--intake air temperature above 68°F (20°C).
Outside of these parameters, the ECM will hold the voltage on the C circuit, which will place the charging system in the high output mode. In this mode, the charging voltage at the battery will range from 14.4-14.9V. The ECM uses the FR circuit for field rotor status to be able to change engine idle speed. If the alternator is under high load, the ECM will increase idle speed. While the engine is running, the ECM sends 5V to the voltage regulator through the FR circuit. When the field rotor is on, the voltage regulator will pull the voltage down and when the
field rotor is off it will hold the voltage high as shown on Figure 3.
The charging system utilizes the L circuit to inform the driver of any charging system faults. Over the years Honda has used two methods for illuminating the charge warning indicator lamp. On older models, the L circuit directly provided ground for the warning lamp if a problem was present. If everything was in spec, the voltage regulator removed the ground by providing positive source voltage on the L circuit. However, on late model vehicles, the ECM sends source voltage to the L circuit. If a problem occurs, the voltage regulator will pull the voltage on the L
circuit to ground. If this occurs, the ECM will sense that the signal voltage has been pulled down and it will then send a “charge warning lamp on” signal through the CAN bus network to the gauge control module. In this case, the gauge control module will directly switch the indicator lamp on.
A no charge problem can be caused by a defective alternator or battery cable. In addition, not having 12V at the IG terminal will cause the same problem. As long as the IG and B circuits are connected the charging system will function.
This problem can occur if the belt is slipping or if the engine rpm is too low. More specific to Honda/Acura, if the C circuit is shorted to ground, the charging system will always charge at the low output mode. This will simulate a low charge problem and the customer will also complain of dimming headlights while turning on other components.
Warning lamp on:
The warning lamp will turn on if the system is charging lower than specified. However, there have been many cases where the charging system will pass a performance test and still have a charge warning lamp on. In most cases, design variations are the culprit and most technicians prefer to use OEM alternators to avoid erroneous charging light problems. If the charging system passes a performance test and the indicator lamp is still on, there could be a short to ground in the wire going to the L circuit.
Warning lamp does not turn on:
If there is an open on the wire going to the L circuit, the charge warning indicator lamp will never turn on. This might concern some people because if the connector containing the four main terminals is disconnected the charging system will fail but the warning lamp will never illuminate. The customer will not know that there is a problem until the vehicle comes to a sudden stop.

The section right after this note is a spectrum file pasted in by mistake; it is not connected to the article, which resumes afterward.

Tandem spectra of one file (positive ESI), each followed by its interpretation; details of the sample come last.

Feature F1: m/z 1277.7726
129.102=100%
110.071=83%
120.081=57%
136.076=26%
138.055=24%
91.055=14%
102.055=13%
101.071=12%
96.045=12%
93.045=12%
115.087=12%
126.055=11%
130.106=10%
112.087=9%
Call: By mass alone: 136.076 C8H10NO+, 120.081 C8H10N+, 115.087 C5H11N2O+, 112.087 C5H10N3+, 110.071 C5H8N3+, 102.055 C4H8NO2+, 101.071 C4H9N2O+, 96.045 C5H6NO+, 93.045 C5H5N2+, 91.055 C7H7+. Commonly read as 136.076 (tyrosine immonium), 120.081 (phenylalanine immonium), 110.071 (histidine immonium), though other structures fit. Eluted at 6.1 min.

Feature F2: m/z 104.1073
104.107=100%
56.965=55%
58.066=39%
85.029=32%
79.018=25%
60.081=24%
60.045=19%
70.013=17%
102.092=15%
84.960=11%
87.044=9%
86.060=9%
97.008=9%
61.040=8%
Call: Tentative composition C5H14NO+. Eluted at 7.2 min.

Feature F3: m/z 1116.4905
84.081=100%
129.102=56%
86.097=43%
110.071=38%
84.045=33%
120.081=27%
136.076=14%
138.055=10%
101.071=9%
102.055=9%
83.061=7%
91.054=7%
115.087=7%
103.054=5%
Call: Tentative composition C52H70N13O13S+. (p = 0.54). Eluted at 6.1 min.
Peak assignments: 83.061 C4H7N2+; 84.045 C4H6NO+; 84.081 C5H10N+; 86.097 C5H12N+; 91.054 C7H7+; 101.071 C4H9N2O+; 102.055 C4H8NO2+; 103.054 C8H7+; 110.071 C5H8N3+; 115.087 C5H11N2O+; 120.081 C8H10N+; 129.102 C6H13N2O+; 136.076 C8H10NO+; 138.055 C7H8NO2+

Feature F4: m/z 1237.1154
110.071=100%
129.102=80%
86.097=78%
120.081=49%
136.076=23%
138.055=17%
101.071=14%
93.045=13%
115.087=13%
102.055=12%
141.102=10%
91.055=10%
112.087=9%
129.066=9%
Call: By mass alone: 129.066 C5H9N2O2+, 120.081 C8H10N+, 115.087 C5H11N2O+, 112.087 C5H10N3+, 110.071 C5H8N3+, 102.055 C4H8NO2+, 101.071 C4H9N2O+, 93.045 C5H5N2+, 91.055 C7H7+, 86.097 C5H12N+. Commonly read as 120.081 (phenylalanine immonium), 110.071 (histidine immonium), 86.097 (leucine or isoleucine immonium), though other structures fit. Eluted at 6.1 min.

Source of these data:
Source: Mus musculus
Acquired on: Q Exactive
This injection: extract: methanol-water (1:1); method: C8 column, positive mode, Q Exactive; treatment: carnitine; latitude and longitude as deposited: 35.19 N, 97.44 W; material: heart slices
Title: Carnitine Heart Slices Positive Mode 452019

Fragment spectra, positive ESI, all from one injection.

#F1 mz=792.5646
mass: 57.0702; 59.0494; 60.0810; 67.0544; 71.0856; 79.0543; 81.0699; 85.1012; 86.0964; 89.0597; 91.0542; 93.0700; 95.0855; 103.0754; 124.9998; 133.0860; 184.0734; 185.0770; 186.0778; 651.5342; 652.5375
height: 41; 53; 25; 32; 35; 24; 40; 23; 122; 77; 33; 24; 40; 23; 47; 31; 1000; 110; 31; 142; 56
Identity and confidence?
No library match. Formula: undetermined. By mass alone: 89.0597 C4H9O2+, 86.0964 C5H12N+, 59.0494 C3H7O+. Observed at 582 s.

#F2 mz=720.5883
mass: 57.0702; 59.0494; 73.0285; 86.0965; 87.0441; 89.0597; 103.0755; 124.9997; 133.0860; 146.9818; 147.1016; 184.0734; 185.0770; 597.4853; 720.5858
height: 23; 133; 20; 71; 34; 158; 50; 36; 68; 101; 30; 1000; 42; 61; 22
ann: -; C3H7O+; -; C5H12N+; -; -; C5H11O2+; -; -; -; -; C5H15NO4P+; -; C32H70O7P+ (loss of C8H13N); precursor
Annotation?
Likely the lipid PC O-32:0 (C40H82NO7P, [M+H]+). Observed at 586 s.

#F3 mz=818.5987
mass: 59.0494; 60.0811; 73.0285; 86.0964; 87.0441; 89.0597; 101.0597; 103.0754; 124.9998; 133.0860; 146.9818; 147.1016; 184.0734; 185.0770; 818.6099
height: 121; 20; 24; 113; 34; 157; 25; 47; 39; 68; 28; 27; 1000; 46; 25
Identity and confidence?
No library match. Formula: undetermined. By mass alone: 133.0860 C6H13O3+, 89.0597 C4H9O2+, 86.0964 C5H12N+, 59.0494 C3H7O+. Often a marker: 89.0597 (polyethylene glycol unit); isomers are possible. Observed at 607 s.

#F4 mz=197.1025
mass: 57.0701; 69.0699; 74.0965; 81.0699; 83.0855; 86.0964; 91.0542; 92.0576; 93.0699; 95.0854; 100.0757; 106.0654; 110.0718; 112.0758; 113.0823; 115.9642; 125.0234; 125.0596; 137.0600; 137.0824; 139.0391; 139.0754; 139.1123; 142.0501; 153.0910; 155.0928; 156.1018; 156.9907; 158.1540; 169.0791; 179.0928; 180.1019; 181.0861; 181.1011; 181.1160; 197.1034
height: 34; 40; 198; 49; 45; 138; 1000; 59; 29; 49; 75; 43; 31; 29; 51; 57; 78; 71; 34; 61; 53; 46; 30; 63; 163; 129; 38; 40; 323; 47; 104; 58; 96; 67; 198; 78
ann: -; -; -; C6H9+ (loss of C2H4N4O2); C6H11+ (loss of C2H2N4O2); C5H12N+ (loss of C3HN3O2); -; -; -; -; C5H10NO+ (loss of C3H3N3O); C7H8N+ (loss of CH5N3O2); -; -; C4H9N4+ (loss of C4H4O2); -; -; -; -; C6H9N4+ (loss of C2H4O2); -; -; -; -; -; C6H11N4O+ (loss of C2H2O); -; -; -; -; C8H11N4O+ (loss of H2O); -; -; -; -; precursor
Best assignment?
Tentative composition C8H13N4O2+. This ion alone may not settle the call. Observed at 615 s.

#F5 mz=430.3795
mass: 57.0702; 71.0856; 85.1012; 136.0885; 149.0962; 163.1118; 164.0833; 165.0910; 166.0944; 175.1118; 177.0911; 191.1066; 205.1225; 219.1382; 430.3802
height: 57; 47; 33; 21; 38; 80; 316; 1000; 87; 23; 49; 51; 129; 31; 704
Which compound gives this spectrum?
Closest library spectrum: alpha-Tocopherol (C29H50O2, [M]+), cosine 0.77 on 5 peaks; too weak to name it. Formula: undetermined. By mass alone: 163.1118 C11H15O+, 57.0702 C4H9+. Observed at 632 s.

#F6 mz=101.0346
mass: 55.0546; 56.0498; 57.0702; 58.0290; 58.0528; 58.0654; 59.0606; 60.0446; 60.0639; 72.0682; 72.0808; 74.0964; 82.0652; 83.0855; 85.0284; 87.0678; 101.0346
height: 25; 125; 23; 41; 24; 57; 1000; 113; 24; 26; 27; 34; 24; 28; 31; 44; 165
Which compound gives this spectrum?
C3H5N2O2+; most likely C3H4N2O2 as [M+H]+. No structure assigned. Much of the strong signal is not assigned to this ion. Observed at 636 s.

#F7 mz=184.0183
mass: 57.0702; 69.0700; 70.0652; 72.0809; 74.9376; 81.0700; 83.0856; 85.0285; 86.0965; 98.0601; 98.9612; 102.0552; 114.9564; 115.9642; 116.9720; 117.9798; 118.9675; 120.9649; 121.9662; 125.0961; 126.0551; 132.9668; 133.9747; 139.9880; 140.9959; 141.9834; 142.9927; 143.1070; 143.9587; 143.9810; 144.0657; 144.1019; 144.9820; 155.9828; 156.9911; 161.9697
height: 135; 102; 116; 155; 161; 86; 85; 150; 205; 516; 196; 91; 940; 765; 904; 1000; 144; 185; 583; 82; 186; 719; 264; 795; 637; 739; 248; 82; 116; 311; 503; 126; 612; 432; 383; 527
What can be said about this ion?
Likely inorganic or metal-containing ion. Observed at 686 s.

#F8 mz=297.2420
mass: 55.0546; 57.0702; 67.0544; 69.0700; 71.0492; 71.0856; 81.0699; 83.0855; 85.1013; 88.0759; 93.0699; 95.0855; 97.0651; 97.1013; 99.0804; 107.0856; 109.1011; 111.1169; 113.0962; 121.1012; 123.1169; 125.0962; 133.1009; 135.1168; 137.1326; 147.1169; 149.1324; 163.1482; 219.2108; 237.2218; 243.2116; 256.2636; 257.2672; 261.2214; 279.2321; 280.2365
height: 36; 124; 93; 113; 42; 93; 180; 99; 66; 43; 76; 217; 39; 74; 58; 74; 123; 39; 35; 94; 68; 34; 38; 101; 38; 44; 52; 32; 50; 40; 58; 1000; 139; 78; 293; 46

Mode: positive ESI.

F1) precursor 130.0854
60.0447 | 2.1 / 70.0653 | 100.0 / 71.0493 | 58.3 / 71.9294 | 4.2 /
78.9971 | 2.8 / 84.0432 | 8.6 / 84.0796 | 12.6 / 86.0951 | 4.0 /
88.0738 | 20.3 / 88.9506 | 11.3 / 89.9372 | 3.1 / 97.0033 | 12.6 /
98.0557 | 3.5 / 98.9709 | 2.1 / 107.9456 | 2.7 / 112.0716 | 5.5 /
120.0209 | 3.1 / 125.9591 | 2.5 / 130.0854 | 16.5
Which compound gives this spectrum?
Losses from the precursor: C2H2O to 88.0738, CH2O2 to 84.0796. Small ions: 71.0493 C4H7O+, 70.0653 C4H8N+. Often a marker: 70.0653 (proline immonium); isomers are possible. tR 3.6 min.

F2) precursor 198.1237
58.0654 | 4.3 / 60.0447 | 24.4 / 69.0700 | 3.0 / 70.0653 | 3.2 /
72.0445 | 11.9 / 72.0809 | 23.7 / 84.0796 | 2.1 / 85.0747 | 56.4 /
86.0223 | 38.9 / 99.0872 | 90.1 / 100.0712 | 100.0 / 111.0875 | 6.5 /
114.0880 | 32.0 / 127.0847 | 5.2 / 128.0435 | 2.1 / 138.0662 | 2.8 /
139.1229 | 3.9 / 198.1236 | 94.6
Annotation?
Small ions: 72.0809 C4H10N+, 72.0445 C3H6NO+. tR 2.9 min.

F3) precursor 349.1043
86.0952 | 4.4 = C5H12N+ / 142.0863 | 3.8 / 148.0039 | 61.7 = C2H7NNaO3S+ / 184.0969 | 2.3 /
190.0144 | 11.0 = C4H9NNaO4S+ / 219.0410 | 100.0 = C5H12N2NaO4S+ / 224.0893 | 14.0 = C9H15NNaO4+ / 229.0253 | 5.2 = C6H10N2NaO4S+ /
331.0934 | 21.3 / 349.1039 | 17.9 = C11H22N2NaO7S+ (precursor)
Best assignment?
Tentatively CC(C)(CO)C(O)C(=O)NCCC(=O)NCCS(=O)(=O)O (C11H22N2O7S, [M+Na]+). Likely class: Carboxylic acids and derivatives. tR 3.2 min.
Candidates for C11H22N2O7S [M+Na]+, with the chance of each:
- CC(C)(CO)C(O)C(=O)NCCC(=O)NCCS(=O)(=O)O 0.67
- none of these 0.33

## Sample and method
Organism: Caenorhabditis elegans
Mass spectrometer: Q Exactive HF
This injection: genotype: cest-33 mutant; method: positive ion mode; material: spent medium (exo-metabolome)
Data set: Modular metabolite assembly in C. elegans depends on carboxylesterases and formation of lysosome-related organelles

Flickering or dimming lights:
In 2000, most of the vehicles came standard with daytime running lights and numerous customers complained about their headlights dimming or flickering. Honda/Acura advised their technicians to explain to their customers about the dual modes system.
Several diagnostic trouble codes can be set if there are any faults in the charging system. A P1298 (ELD circuit high voltage) can be caused by a faulty solder on the ELD. If this is the case, 5V will be found at the ELD signal terminal at the ECM. At first, technicians were required to replace the whole fuse box. However, technicians are now required to disassemble the fuse box and replace only the ELD. The same voltage will be found if there is a problem on the ground-side of the ELD.
If a problem occurs on the FR circuit, a P16BC (alternator FR terminal circuit/IGP circuit low voltage) will be set. If the ECM senses a charging voltage below 11V for at least 1 minute, it will set a P0562 (charging system low voltage). In some cases, if all of the previously stated codes are set with other P-type codes such as P0102 (MAF sensor circuit low voltage) or P0141 (secondary HO2S [sensor 2] heater circuit malfunction), it might be caused by an open at terminal F5 (YEL) of connector F in the fuse box under the dash.
This charging system has been used by Honda/Acura since the ea
rly 90’s and the design has not changed much. In fact, the wire colors and terminals from 1990 schematics are consistent with the schematics we have today. There are only two reasons for this, either Honda/Acura just does not want to spend the money for R&D or there is no need to change something that works. Since this system is dependable and efficient, why would Honda/Acura ever want to change that?